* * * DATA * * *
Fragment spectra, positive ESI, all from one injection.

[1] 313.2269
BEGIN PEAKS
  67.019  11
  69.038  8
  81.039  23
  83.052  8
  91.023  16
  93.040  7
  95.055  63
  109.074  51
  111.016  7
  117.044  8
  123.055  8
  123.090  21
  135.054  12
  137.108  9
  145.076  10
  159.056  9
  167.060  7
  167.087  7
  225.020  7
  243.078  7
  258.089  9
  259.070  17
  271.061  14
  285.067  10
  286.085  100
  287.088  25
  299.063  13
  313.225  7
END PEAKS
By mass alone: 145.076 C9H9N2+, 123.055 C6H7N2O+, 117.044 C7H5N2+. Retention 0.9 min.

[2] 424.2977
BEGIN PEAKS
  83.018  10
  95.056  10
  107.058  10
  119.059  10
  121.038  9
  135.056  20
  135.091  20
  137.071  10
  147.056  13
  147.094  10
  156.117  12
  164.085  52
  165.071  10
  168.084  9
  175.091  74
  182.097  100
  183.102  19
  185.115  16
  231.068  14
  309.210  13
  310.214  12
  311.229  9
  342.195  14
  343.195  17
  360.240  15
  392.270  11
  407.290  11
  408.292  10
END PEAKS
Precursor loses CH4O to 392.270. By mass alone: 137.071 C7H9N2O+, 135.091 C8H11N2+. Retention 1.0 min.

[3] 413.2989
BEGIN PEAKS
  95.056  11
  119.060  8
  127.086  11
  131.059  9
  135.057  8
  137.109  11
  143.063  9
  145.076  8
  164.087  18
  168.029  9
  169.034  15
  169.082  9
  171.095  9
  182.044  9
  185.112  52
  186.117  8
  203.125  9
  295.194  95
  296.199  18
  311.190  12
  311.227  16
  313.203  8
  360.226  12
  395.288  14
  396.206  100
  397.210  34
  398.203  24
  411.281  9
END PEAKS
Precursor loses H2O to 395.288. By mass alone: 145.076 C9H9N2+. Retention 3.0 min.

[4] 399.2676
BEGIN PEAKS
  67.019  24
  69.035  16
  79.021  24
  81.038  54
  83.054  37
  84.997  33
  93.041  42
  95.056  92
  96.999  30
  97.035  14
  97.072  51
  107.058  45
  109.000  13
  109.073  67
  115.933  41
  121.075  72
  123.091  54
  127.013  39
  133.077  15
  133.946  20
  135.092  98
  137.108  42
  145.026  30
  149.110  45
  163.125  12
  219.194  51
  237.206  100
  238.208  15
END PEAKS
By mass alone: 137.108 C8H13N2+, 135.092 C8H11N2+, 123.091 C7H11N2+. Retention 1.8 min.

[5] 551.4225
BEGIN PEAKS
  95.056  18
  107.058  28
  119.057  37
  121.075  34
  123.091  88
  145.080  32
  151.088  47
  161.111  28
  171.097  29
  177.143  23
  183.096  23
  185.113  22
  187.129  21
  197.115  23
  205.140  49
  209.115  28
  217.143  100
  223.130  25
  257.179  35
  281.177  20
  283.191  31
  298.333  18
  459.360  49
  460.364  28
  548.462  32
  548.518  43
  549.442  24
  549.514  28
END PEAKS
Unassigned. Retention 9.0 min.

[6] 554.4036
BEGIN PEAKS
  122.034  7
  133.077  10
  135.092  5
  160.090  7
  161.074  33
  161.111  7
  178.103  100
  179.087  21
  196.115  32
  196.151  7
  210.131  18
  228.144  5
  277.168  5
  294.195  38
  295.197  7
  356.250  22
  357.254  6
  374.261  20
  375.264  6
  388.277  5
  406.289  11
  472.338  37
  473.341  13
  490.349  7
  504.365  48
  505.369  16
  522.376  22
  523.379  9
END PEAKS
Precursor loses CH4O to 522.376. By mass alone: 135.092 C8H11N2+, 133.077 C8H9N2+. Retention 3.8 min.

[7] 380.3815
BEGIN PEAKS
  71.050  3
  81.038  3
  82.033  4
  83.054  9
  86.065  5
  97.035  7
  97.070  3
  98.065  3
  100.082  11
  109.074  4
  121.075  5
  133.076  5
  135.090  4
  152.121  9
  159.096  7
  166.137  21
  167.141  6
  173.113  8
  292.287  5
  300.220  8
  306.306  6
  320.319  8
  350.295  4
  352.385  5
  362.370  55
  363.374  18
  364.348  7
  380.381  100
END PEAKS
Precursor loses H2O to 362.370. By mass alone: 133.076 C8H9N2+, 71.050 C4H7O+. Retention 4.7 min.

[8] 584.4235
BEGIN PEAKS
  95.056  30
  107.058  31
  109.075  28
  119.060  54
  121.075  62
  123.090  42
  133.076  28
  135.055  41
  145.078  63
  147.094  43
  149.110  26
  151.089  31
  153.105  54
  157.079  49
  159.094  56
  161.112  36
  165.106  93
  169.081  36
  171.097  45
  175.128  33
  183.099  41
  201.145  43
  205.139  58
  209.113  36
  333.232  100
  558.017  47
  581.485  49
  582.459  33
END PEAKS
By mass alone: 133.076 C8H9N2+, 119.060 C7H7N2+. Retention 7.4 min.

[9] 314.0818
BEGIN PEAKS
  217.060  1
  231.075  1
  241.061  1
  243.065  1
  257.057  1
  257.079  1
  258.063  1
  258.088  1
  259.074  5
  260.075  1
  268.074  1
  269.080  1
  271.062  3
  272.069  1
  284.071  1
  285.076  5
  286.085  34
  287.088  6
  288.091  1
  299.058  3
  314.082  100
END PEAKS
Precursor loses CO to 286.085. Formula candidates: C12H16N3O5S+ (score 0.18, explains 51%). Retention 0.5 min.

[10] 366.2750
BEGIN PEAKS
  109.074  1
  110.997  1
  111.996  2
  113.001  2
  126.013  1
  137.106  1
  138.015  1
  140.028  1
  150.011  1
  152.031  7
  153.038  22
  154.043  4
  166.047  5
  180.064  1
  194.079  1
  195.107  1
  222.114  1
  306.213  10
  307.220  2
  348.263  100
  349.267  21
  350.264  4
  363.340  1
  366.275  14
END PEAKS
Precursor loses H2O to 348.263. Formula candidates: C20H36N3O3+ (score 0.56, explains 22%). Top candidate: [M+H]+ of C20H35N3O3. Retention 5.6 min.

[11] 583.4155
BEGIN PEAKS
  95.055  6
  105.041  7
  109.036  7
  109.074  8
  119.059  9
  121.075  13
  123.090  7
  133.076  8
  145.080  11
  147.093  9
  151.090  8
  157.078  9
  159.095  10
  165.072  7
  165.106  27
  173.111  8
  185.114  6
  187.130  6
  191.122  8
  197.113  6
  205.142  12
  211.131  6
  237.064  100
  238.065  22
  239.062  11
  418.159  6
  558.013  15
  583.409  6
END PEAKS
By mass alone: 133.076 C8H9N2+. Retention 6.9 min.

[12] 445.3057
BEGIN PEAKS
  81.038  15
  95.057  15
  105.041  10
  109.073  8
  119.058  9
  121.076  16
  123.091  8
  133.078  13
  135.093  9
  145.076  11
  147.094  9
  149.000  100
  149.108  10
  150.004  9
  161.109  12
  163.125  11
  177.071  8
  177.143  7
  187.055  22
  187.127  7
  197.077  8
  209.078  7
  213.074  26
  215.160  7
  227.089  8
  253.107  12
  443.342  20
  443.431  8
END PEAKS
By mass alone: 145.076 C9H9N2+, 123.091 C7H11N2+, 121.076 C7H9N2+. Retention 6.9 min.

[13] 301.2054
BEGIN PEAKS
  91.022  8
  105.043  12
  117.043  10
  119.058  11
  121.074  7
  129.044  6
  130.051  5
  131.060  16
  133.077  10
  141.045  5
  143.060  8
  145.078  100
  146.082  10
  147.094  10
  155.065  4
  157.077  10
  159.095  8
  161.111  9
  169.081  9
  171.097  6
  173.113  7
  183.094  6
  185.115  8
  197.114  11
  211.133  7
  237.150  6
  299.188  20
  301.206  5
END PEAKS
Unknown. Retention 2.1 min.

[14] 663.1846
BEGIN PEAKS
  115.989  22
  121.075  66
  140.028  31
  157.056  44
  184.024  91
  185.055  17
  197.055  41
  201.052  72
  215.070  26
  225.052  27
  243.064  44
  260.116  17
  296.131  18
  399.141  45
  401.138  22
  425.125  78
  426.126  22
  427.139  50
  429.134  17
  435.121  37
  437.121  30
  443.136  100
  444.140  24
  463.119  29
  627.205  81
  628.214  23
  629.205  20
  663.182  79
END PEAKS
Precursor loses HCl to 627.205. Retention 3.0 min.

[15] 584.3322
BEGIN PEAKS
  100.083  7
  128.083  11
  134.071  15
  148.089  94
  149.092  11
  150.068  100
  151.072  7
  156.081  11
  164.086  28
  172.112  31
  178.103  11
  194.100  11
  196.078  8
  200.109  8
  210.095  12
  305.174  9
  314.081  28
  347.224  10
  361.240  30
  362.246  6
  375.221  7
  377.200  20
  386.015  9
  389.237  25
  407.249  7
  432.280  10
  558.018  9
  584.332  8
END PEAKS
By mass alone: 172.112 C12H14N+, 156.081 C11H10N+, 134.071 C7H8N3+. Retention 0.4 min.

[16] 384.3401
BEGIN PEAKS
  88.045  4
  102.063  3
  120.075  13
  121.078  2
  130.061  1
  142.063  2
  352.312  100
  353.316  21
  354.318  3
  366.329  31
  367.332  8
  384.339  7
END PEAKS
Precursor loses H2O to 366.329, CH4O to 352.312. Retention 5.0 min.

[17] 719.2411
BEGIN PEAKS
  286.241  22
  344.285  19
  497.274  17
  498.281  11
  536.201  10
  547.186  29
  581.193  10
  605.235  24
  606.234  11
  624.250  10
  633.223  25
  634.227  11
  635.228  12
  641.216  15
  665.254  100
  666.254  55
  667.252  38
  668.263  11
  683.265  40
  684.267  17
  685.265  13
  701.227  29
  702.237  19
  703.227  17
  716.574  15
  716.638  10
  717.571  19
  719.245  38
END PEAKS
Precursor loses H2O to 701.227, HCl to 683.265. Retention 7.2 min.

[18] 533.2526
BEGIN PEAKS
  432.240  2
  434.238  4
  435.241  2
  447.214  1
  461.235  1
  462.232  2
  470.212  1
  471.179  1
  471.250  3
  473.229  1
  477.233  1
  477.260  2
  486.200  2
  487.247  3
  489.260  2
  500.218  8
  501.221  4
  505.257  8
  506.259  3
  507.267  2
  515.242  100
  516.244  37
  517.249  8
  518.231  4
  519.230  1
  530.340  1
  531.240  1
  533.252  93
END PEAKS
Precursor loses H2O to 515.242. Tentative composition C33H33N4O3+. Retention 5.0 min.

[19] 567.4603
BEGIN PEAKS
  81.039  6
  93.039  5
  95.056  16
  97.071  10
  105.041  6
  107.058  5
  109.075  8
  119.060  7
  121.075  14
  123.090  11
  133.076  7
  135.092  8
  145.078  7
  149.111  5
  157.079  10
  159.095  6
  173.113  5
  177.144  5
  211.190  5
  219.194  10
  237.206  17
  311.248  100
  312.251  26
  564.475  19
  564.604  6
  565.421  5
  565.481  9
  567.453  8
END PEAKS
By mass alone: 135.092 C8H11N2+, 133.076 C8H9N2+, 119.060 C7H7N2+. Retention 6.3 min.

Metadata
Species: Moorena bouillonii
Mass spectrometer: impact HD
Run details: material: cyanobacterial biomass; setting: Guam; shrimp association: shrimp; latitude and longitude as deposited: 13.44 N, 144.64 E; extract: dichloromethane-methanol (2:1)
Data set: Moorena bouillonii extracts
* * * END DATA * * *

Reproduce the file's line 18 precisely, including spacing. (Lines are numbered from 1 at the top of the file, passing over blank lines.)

  145.076  10